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The United Nations Convention on the Law of the Sea is the doctrine which grants the rights of safe passage and defines territorial seas. For instance part of the convention is spelling out territorial rights of 12 nm. Now, the US at one time only claimed 3 but not claims 12. Some countries have gone so far as to try to claim 200.

https://www.un.org/Depts/los/convent...s/unclos_e.pdf

There are two types of passage, those outside of territorial waters and those through. The rights of innocent passage apply to passing through territorial waters. Innocent passage is discussed in Section 3. Part of innocent passage is that it must be continuous and expeditious. Now, anchoring is allowed when it's incidental to ordinary navigation or rendered necessary by force majeure or distress or for the purpose of rendering assistance to persons, ships or aircraft in danger or distress. A good example is boats that find themselves in Cuban waters with engine problems. They may contact the Cuban authorities and get permission due to force majeure.

The consistent interpretation by all countries I'm aware of has been that overnight anchoring is not incidental to navigation and is inconsistent with continuous and expeditious. Anchoring for ten minutes to add oil or replace a fuel filter would be.

Each country chooses how vigorously to enforce. However, for a boat transiting to then anchor for hours without communication with customs and immigration or the local coast guard is often going to get one checked and sometimes action taken.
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Old 04-25-2019, 01:12 PM   #8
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The United Nations Convention on the Law of the Sea is the doctrine which grants the rights of safe passage and defines territorial seas. For instance part of the convention is spelling out territorial rights of 12 nm. Now, the US at one time only claimed 3 but not claims 12. Some countries have gone so far as to try to claim 200.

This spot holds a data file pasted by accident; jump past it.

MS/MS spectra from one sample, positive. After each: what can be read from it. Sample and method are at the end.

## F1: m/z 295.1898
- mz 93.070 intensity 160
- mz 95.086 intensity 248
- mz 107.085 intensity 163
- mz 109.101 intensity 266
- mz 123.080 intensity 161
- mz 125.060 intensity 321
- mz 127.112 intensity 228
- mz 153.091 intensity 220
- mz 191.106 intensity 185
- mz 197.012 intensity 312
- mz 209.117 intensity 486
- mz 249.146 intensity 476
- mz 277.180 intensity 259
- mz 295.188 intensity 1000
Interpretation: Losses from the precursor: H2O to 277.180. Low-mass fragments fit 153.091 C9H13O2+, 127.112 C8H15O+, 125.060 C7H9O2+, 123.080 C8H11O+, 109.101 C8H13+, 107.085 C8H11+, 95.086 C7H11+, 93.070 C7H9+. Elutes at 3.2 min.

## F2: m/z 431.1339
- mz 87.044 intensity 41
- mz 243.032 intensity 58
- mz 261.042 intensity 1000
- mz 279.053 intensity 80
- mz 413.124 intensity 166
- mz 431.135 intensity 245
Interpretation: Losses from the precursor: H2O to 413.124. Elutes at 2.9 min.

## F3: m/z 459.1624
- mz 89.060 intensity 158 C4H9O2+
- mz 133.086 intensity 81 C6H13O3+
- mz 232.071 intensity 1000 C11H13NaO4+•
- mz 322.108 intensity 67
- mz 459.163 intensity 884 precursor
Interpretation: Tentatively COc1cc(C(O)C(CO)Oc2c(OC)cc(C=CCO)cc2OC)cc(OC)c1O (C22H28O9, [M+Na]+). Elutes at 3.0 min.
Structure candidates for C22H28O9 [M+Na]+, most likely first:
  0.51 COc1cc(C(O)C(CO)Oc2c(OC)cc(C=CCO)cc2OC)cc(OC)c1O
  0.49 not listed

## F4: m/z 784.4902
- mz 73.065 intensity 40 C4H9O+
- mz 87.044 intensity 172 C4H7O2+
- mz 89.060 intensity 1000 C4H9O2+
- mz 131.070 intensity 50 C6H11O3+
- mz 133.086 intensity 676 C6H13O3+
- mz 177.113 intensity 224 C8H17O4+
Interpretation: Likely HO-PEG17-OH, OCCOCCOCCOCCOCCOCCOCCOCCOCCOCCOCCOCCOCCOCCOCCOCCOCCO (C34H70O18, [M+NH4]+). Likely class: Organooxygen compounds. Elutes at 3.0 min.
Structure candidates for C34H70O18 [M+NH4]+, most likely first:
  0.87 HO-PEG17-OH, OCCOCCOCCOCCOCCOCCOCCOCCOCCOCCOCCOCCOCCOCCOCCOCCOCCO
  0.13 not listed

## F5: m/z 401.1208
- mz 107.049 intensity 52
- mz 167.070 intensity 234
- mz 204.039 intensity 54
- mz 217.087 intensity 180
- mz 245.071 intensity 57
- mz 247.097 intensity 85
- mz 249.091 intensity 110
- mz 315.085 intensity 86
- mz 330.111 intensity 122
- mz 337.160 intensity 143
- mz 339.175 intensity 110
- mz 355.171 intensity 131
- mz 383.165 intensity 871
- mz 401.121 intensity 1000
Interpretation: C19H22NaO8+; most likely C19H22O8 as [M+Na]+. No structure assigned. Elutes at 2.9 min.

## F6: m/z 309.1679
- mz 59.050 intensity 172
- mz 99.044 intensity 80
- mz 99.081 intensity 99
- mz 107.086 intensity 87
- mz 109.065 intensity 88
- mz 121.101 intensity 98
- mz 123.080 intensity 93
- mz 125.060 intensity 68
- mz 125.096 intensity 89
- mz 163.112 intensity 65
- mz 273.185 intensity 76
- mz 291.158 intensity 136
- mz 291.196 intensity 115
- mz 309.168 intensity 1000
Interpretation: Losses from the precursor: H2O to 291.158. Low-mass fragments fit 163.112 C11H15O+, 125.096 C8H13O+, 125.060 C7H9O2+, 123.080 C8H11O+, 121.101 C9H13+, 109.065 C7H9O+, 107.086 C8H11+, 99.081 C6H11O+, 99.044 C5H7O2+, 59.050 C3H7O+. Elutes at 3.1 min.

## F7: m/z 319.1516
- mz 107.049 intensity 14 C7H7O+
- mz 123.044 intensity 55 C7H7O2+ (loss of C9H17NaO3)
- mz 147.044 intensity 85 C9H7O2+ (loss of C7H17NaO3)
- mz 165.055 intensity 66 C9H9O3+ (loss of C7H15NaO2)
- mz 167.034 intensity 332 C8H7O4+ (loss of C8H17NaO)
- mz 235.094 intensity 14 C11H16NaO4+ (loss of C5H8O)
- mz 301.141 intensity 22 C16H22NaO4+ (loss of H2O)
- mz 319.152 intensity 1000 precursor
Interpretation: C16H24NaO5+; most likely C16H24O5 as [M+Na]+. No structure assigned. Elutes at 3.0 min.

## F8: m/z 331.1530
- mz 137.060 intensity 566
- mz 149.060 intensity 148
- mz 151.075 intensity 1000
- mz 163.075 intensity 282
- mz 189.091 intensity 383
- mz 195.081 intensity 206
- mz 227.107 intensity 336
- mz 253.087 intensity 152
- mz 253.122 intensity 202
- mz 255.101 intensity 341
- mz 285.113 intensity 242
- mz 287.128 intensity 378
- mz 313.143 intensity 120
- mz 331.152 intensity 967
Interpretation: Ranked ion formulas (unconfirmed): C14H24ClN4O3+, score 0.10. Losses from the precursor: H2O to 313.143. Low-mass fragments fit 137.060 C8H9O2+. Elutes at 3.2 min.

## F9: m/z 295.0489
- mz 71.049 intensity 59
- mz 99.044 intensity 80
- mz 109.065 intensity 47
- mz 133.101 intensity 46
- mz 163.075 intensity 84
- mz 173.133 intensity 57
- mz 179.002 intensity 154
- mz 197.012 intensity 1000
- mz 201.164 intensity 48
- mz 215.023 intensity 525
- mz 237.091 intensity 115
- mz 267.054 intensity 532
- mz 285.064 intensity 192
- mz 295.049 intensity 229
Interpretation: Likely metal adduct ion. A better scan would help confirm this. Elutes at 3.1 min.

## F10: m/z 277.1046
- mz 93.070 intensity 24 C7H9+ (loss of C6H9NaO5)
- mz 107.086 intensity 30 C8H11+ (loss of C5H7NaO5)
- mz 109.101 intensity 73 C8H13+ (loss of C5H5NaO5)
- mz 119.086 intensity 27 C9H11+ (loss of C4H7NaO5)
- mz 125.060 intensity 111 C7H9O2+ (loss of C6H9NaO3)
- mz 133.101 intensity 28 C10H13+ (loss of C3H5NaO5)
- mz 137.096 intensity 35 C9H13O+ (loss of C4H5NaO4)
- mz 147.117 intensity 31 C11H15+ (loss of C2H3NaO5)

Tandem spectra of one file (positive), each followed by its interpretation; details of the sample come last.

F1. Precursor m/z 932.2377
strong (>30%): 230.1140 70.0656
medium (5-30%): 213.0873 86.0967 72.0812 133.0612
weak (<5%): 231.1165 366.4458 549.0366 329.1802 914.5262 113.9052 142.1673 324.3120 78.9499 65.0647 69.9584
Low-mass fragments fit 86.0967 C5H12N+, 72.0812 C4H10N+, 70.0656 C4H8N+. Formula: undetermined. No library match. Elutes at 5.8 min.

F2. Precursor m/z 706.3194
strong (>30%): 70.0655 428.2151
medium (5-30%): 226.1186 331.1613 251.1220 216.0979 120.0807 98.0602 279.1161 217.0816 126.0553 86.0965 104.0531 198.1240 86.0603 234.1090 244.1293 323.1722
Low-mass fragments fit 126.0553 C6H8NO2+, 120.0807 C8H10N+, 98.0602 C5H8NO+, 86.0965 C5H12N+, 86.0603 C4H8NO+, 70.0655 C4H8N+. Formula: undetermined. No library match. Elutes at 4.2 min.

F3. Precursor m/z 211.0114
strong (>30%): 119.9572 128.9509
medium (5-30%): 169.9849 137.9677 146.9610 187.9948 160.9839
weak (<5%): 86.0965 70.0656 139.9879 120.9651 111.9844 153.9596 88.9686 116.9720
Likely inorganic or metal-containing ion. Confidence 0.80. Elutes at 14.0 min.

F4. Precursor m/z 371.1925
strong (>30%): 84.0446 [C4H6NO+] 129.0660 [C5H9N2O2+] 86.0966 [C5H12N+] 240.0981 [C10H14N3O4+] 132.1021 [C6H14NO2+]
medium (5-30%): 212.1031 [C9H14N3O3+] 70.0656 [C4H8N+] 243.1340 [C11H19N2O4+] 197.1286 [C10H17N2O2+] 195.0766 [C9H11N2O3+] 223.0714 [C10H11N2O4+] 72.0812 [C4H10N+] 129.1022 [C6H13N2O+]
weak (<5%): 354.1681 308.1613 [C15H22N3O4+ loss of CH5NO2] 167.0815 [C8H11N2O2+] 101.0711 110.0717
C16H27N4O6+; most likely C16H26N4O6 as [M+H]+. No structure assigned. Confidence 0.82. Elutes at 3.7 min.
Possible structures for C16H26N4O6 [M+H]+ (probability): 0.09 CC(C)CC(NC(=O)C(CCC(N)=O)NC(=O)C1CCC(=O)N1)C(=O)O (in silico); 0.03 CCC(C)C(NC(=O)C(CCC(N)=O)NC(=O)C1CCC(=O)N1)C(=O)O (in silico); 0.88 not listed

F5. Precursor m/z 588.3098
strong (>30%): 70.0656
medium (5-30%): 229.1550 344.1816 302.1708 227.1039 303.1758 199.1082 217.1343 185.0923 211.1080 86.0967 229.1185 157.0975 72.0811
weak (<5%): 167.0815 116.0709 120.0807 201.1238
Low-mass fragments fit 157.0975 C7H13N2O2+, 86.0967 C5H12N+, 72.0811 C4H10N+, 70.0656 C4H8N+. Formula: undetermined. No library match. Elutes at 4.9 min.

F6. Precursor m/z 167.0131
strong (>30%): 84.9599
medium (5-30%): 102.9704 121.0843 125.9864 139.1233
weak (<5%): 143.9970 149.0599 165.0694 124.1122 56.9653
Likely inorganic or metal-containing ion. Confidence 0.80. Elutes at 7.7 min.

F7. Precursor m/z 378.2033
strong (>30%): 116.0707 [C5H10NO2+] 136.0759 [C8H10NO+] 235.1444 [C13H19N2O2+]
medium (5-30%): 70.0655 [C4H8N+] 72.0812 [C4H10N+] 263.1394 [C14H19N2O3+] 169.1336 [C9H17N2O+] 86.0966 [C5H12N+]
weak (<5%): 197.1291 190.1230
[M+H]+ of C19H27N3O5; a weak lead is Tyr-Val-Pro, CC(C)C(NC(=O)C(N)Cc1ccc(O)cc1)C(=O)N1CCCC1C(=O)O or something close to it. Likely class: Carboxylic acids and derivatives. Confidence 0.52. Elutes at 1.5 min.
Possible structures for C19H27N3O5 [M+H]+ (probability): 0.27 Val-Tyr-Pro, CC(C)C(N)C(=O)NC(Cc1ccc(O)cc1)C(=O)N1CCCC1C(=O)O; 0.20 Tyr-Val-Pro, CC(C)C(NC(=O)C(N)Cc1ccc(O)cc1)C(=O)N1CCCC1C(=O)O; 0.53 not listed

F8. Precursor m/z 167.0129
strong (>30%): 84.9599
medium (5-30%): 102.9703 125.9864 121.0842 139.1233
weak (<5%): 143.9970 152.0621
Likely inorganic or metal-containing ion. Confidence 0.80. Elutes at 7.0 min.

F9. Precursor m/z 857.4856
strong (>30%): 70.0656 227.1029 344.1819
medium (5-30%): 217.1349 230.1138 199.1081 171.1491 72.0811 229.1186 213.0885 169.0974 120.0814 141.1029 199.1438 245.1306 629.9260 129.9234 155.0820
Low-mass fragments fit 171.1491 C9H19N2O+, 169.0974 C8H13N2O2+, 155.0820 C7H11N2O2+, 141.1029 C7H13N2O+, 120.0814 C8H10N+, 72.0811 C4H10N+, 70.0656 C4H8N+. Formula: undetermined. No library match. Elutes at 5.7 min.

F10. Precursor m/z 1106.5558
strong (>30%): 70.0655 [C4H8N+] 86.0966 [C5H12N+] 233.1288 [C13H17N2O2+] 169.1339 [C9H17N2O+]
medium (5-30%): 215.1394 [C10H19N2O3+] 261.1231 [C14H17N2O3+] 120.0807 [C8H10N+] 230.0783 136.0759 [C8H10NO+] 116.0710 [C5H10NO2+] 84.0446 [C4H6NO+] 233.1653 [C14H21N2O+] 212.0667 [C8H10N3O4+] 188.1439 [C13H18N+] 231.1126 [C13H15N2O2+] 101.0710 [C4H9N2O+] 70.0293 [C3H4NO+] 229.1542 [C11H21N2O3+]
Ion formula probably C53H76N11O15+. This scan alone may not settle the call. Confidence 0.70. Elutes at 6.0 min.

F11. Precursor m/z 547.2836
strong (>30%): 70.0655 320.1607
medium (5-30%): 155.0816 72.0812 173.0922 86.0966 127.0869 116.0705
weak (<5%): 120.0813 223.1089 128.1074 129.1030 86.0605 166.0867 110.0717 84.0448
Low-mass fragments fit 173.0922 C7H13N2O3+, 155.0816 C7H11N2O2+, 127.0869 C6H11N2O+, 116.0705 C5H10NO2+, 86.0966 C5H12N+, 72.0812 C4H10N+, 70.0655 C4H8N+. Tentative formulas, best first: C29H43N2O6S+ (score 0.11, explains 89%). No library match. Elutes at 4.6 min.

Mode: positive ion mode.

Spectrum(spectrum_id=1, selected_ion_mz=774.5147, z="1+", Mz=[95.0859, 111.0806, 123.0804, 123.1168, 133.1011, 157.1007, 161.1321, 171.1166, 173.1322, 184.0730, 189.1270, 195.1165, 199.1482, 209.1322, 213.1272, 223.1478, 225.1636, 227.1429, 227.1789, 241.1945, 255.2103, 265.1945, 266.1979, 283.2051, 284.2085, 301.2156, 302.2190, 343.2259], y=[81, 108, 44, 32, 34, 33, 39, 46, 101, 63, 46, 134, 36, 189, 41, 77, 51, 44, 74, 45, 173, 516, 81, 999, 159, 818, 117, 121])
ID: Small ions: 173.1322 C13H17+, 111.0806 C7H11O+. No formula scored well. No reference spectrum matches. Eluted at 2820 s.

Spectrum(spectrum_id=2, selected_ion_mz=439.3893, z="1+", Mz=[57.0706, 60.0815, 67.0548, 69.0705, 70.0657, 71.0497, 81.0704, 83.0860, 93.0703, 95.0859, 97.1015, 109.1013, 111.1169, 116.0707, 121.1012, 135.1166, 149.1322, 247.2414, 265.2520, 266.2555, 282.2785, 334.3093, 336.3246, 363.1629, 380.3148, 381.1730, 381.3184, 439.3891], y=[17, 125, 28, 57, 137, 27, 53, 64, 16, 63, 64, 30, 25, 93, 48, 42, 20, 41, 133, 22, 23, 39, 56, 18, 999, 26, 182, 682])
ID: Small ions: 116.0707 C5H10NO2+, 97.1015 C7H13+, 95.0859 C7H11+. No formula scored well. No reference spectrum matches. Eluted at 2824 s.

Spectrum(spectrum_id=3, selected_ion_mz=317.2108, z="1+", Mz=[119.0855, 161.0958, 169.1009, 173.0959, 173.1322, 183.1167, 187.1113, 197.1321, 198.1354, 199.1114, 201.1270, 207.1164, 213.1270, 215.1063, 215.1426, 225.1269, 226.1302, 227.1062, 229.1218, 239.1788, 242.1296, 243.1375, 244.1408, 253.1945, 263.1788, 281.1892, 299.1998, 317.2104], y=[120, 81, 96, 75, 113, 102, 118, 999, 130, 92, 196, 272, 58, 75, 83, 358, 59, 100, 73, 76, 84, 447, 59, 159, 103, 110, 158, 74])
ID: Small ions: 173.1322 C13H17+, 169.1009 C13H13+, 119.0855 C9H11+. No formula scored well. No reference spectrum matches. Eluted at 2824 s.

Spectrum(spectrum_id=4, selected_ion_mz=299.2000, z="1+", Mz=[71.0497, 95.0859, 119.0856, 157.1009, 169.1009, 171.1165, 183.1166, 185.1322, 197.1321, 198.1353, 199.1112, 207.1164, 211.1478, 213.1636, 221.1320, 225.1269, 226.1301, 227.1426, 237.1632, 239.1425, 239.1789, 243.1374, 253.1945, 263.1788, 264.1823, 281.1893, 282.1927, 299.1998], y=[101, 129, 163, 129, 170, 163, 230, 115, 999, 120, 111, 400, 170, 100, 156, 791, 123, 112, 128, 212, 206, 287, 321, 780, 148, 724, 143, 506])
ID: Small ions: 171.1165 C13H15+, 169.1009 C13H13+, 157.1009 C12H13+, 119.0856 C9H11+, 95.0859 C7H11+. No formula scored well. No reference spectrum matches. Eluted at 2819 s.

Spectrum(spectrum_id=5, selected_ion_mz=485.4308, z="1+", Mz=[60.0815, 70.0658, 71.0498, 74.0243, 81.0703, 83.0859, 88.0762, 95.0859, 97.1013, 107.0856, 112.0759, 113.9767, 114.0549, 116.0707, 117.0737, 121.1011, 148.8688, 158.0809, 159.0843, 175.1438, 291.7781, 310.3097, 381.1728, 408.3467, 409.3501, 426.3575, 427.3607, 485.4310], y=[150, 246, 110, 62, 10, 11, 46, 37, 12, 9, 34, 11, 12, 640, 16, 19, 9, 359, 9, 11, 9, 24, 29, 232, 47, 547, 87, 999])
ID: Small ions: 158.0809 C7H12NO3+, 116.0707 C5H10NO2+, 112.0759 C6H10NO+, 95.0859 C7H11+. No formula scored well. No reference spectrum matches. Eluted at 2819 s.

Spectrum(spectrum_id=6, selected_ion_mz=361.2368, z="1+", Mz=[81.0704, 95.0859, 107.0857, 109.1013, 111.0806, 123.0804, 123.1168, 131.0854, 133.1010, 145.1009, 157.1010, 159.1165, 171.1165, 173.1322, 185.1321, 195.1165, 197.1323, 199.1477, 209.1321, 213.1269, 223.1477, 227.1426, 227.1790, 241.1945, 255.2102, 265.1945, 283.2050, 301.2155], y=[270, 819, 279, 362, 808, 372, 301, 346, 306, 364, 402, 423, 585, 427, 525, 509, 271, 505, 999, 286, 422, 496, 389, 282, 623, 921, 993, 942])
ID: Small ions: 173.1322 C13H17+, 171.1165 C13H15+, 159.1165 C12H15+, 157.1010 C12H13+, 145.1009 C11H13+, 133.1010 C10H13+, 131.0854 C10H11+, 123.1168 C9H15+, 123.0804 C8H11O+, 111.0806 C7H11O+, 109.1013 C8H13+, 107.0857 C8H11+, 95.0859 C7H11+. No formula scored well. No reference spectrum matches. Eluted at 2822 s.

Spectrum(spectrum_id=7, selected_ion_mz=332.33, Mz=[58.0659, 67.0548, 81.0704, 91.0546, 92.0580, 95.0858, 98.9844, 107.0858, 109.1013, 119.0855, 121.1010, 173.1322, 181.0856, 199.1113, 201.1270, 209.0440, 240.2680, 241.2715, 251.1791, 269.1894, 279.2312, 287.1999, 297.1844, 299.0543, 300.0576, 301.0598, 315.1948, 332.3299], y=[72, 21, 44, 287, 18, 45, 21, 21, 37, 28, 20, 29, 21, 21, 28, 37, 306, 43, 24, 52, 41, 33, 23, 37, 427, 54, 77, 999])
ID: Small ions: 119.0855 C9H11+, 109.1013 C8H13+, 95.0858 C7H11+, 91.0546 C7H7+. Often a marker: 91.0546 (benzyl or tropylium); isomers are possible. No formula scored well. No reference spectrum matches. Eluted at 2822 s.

https://www.un.org/Depts/los/convent...s/unclos_e.pdf

There are two types of passage, those outside of territorial waters and those through. The rights of innocent passage apply to passing through territorial waters. Innocent passage is discussed in Section 3. Part of innocent passage is that it must be continuous and expeditious. Now, anchoring is allowed when it's incidental to ordinary navigation or rendered necessary by force majeure or distress or for the purpose of rendering assistance to persons, ships or aircraft in danger or distress. A good example is boats that find themselves in Cuban waters with engine problems. They may contact the Cuban authorities and get permission due to force majeure.

The consistent interpretation by all countries I'm aware of has been that overnight anchoring is not incidental to navigation and is inconsistent with continuous and expeditious. Anchoring for ten minutes to add oil or replace a fuel filter would be.

Each country chooses how vigorously to enforce. However, for a boat transiting to then anchor for hours without communication with customs and immigration or the local coast guard is often going to get one checked and sometimes action taken.
Excellent. Exactly what I ask for. Thank you.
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Old 04-25-2019, 02:46 PM   #9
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Originally Posted by garychurch View Post